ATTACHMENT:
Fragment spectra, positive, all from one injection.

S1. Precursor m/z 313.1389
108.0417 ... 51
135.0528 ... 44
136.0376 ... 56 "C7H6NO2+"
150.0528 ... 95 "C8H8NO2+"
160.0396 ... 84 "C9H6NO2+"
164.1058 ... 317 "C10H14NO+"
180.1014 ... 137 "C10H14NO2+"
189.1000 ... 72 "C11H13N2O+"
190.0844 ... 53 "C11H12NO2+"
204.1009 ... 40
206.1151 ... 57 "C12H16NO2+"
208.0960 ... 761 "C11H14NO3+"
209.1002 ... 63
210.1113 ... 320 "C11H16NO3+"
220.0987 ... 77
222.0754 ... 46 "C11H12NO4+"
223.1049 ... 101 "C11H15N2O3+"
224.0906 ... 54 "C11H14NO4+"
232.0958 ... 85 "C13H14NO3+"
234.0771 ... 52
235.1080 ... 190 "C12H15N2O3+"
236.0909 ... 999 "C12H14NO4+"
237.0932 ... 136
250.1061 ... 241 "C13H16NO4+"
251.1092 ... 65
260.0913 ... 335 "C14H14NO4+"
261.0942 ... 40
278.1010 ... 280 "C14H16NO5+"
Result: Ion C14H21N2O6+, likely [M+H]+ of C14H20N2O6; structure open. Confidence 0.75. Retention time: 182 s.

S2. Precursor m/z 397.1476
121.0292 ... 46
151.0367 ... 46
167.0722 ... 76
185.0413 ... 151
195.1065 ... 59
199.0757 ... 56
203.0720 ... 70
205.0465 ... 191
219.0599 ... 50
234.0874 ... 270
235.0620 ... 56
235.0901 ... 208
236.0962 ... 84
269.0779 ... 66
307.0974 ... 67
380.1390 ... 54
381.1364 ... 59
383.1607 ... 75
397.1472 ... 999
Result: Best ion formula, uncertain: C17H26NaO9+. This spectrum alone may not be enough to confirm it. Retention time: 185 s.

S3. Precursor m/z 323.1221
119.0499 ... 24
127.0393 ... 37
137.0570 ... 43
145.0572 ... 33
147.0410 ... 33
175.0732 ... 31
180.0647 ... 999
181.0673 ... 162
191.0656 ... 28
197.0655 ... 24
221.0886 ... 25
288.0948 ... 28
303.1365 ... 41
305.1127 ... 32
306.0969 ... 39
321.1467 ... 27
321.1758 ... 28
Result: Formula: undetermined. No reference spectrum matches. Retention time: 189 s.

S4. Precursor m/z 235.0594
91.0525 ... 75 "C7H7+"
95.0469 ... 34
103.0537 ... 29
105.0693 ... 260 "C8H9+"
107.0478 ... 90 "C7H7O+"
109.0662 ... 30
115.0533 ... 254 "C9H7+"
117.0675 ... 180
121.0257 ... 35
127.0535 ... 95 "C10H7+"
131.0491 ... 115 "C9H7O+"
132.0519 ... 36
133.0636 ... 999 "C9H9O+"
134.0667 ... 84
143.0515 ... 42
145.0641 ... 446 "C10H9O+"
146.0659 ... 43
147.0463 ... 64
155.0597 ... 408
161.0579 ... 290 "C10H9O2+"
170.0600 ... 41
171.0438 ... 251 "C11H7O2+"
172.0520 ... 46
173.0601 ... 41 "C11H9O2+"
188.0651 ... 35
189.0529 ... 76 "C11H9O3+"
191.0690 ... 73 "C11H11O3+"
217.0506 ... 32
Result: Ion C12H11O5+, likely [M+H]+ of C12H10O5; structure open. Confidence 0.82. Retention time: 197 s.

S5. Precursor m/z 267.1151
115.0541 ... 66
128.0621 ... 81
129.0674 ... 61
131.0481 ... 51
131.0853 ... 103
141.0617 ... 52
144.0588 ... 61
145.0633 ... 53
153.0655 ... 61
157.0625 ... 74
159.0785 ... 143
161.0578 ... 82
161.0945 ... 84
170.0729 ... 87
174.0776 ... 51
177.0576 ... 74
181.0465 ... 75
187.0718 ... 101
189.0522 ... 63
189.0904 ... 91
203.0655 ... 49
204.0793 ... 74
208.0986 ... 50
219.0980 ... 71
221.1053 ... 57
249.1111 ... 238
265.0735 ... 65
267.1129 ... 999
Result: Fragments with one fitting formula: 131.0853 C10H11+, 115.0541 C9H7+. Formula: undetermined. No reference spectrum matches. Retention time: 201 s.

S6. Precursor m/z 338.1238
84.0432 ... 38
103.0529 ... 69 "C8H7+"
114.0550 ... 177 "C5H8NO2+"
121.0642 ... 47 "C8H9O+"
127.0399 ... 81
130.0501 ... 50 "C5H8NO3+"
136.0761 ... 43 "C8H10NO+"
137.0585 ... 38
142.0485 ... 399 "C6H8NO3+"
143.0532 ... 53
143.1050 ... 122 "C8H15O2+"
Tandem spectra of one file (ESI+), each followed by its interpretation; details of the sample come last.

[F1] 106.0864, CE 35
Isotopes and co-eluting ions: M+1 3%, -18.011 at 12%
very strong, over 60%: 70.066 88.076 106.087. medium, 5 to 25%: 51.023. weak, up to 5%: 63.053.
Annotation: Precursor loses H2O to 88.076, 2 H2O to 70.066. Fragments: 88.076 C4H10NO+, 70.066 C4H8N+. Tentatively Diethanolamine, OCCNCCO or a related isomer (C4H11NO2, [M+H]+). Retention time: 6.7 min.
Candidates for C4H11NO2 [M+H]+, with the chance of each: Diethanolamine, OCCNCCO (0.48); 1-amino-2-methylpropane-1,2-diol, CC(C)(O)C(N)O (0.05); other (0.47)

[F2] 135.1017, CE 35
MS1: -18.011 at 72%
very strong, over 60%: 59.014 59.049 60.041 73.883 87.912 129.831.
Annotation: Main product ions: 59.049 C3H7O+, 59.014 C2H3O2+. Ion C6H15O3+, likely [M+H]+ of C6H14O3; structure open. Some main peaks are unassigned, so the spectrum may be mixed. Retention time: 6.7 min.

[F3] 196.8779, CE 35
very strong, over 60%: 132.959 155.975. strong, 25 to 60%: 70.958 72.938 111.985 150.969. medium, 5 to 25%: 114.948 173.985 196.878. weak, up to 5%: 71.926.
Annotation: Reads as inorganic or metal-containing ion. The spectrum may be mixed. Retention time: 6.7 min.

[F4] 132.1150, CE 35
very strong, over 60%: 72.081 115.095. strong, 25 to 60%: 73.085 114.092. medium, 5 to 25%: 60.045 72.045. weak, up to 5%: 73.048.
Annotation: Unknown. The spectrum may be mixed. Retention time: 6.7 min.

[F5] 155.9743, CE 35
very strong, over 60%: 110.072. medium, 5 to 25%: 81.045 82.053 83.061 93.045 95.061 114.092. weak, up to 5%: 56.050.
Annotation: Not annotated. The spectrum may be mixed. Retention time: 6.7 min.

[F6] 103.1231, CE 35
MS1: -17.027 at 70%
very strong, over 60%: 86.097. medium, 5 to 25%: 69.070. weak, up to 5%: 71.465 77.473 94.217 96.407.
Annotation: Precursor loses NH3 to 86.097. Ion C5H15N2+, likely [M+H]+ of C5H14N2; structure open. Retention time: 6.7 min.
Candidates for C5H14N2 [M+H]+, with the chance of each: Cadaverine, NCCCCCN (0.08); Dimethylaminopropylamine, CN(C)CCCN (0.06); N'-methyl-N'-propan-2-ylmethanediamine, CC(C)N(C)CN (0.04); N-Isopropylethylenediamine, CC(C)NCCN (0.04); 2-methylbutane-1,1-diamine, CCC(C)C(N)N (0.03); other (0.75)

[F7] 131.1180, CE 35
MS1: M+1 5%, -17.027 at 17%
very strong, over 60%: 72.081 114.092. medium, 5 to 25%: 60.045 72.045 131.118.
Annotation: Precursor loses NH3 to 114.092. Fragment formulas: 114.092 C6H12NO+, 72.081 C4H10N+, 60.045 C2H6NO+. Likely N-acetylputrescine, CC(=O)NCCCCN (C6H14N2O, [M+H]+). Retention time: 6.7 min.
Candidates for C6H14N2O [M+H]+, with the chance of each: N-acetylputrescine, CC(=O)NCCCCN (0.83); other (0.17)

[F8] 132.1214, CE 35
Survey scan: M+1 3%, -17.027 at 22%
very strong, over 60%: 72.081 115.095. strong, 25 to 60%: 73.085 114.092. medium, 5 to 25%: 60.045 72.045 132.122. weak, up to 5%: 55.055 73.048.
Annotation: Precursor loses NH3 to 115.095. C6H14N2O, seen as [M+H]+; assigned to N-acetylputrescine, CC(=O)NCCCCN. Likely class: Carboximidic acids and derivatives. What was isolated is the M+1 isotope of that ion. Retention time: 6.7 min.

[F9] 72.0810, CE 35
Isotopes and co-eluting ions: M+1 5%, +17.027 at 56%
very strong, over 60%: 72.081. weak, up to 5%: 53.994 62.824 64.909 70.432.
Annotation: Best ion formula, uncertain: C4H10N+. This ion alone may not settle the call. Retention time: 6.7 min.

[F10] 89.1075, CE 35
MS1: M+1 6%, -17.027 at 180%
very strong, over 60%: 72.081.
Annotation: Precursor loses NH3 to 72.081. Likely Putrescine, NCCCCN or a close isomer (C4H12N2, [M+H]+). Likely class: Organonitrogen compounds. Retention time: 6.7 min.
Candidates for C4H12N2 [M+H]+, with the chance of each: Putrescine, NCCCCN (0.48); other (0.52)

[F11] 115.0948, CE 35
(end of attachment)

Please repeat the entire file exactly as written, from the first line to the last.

Fragment spectra, positive, all from one injection.

S1. Precursor m/z 313.1389
108.0417 ... 51
135.0528 ... 44
136.0376 ... 56 "C7H6NO2+"
150.0528 ... 95 "C8H8NO2+"
160.0396 ... 84 "C9H6NO2+"
164.1058 ... 317 "C10H14NO+"
180.1014 ... 137 "C10H14NO2+"
189.1000 ... 72 "C11H13N2O+"
190.0844 ... 53 "C11H12NO2+"
204.1009 ... 40
206.1151 ... 57 "C12H16NO2+"
208.0960 ... 761 "C11H14NO3+"
209.1002 ... 63
210.1113 ... 320 "C11H16NO3+"
220.0987 ... 77
222.0754 ... 46 "C11H12NO4+"
223.1049 ... 101 "C11H15N2O3+"
224.0906 ... 54 "C11H14NO4+"
232.0958 ... 85 "C13H14NO3+"
234.0771 ... 52
235.1080 ... 190 "C12H15N2O3+"
236.0909 ... 999 "C12H14NO4+"
237.0932 ... 136
250.1061 ... 241 "C13H16NO4+"
251.1092 ... 65
260.0913 ... 335 "C14H14NO4+"
261.0942 ... 40
278.1010 ... 280 "C14H16NO5+"
Result: Ion C14H21N2O6+, likely [M+H]+ of C14H20N2O6; structure open. Confidence 0.75. Retention time: 182 s.

S2. Precursor m/z 397.1476
121.0292 ... 46
151.0367 ... 46
167.0722 ... 76
185.0413 ... 151
195.1065 ... 59
199.0757 ... 56
203.0720 ... 70
205.0465 ... 191
219.0599 ... 50
234.0874 ... 270
235.0620 ... 56
235.0901 ... 208
236.0962 ... 84
269.0779 ... 66
307.0974 ... 67
380.1390 ... 54
381.1364 ... 59
383.1607 ... 75
397.1472 ... 999
Result: Best ion formula, uncertain: C17H26NaO9+. This spectrum alone may not be enough to confirm it. Retention time: 185 s.

S3. Precursor m/z 323.1221
119.0499 ... 24
127.0393 ... 37
137.0570 ... 43
145.0572 ... 33
147.0410 ... 33
175.0732 ... 31
180.0647 ... 999
181.0673 ... 162
191.0656 ... 28
197.0655 ... 24
221.0886 ... 25
288.0948 ... 28
303.1365 ... 41
305.1127 ... 32
306.0969 ... 39
321.1467 ... 27
321.1758 ... 28
Result: Formula: undetermined. No reference spectrum matches. Retention time: 189 s.

S4. Precursor m/z 235.0594
91.0525 ... 75 "C7H7+"
95.0469 ... 34
103.0537 ... 29
105.0693 ... 260 "C8H9+"
107.0478 ... 90 "C7H7O+"
109.0662 ... 30
115.0533 ... 254 "C9H7+"
117.0675 ... 180
121.0257 ... 35
127.0535 ... 95 "C10H7+"
131.0491 ... 115 "C9H7O+"
132.0519 ... 36
133.0636 ... 999 "C9H9O+"
134.0667 ... 84
143.0515 ... 42
145.0641 ... 446 "C10H9O+"
146.0659 ... 43
147.0463 ... 64
155.0597 ... 408
161.0579 ... 290 "C10H9O2+"
170.0600 ... 41
171.0438 ... 251 "C11H7O2+"
172.0520 ... 46
173.0601 ... 41 "C11H9O2+"
188.0651 ... 35
189.0529 ... 76 "C11H9O3+"
191.0690 ... 73 "C11H11O3+"
217.0506 ... 32
Result: Ion C12H11O5+, likely [M+H]+ of C12H10O5; structure open. Confidence 0.82. Retention time: 197 s.

S5. Precursor m/z 267.1151
115.0541 ... 66
128.0621 ... 81
129.0674 ... 61
131.0481 ... 51
131.0853 ... 103
141.0617 ... 52
144.0588 ... 61
145.0633 ... 53
153.0655 ... 61
157.0625 ... 74
159.0785 ... 143
161.0578 ... 82
161.0945 ... 84
170.0729 ... 87
174.0776 ... 51
177.0576 ... 74
181.0465 ... 75
187.0718 ... 101
189.0522 ... 63
189.0904 ... 91
203.0655 ... 49
204.0793 ... 74
208.0986 ... 50
219.0980 ... 71
221.1053 ... 57
249.1111 ... 238
265.0735 ... 65
267.1129 ... 999
Result: Fragments with one fitting formula: 131.0853 C10H11+, 115.0541 C9H7+. Formula: undetermined. No reference spectrum matches. Retention time: 201 s.

S6. Precursor m/z 338.1238
84.0432 ... 38
103.0529 ... 69 "C8H7+"
114.0550 ... 177 "C5H8NO2+"
121.0642 ... 47 "C8H9O+"
127.0399 ... 81
130.0501 ... 50 "C5H8NO3+"
136.0761 ... 43 "C8H10NO+"
137.0585 ... 38
142.0485 ... 399 "C6H8NO3+"
143.0532 ... 53
143.1050 ... 122 "C8H15O2+"
Tandem spectra of one file (ESI+), each followed by its interpretation; details of the sample come last.

[F1] 106.0864, CE 35
Isotopes and co-eluting ions: M+1 3%, -18.011 at 12%
very strong, over 60%: 70.066 88.076 106.087. medium, 5 to 25%: 51.023. weak, up to 5%: 63.053.
Annotation: Precursor loses H2O to 88.076, 2 H2O to 70.066. Fragments: 88.076 C4H10NO+, 70.066 C4H8N+. Tentatively Diethanolamine, OCCNCCO or a related isomer (C4H11NO2, [M+H]+). Retention time: 6.7 min.
Candidates for C4H11NO2 [M+H]+, with the chance of each: Diethanolamine, OCCNCCO (0.48); 1-amino-2-methylpropane-1,2-diol, CC(C)(O)C(N)O (0.05); other (0.47)

[F2] 135.1017, CE 35
MS1: -18.011 at 72%
very strong, over 60%: 59.014 59.049 60.041 73.883 87.912 129.831.
Annotation: Main product ions: 59.049 C3H7O+, 59.014 C2H3O2+. Ion C6H15O3+, likely [M+H]+ of C6H14O3; structure open. Some main peaks are unassigned, so the spectrum may be mixed. Retention time: 6.7 min.

[F3] 196.8779, CE 35
very strong, over 60%: 132.959 155.975. strong, 25 to 60%: 70.958 72.938 111.985 150.969. medium, 5 to 25%: 114.948 173.985 196.878. weak, up to 5%: 71.926.
Annotation: Reads as inorganic or metal-containing ion. The spectrum may be mixed. Retention time: 6.7 min.

[F4] 132.1150, CE 35
very strong, over 60%: 72.081 115.095. strong, 25 to 60%: 73.085 114.092. medium, 5 to 25%: 60.045 72.045. weak, up to 5%: 73.048.
Annotation: Unknown. The spectrum may be mixed. Retention time: 6.7 min.

[F5] 155.9743, CE 35
very strong, over 60%: 110.072. medium, 5 to 25%: 81.045 82.053 83.061 93.045 95.061 114.092. weak, up to 5%: 56.050.
Annotation: Not annotated. The spectrum may be mixed. Retention time: 6.7 min.

[F6] 103.1231, CE 35
MS1: -17.027 at 70%
very strong, over 60%: 86.097. medium, 5 to 25%: 69.070. weak, up to 5%: 71.465 77.473 94.217 96.407.
Annotation: Precursor loses NH3 to 86.097. Ion C5H15N2+, likely [M+H]+ of C5H14N2; structure open. Retention time: 6.7 min.
Candidates for C5H14N2 [M+H]+, with the chance of each: Cadaverine, NCCCCCN (0.08); Dimethylaminopropylamine, CN(C)CCCN (0.06); N'-methyl-N'-propan-2-ylmethanediamine, CC(C)N(C)CN (0.04); N-Isopropylethylenediamine, CC(C)NCCN (0.04); 2-methylbutane-1,1-diamine, CCC(C)C(N)N (0.03); other (0.75)

[F7] 131.1180, CE 35
MS1: M+1 5%, -17.027 at 17%
very strong, over 60%: 72.081 114.092. medium, 5 to 25%: 60.045 72.045 131.118.
Annotation: Precursor loses NH3 to 114.092. Fragment formulas: 114.092 C6H12NO+, 72.081 C4H10N+, 60.045 C2H6NO+. Likely N-acetylputrescine, CC(=O)NCCCCN (C6H14N2O, [M+H]+). Retention time: 6.7 min.
Candidates for C6H14N2O [M+H]+, with the chance of each: N-acetylputrescine, CC(=O)NCCCCN (0.83); other (0.17)

[F8] 132.1214, CE 35
Survey scan: M+1 3%, -17.027 at 22%
very strong, over 60%: 72.081 115.095. strong, 25 to 60%: 73.085 114.092. medium, 5 to 25%: 60.045 72.045 132.122. weak, up to 5%: 55.055 73.048.
Annotation: Precursor loses NH3 to 115.095. C6H14N2O, seen as [M+H]+; assigned to N-acetylputrescine, CC(=O)NCCCCN. Likely class: Carboximidic acids and derivatives. What was isolated is the M+1 isotope of that ion. Retention time: 6.7 min.

[F9] 72.0810, CE 35
Isotopes and co-eluting ions: M+1 5%, +17.027 at 56%
very strong, over 60%: 72.081. weak, up to 5%: 53.994 62.824 64.909 70.432.
Annotation: Best ion formula, uncertain: C4H10N+. This ion alone may not settle the call. Retention time: 6.7 min.

[F10] 89.1075, CE 35
MS1: M+1 6%, -17.027 at 180%
very strong, over 60%: 72.081.
Annotation: Precursor loses NH3 to 72.081. Likely Putrescine, NCCCCN or a close isomer (C4H12N2, [M+H]+). Likely class: Organonitrogen compounds. Retention time: 6.7 min.
Candidates for C4H12N2 [M+H]+, with the chance of each: Putrescine, NCCCCN (0.48); other (0.52)

[F11] 115.0948, CE 35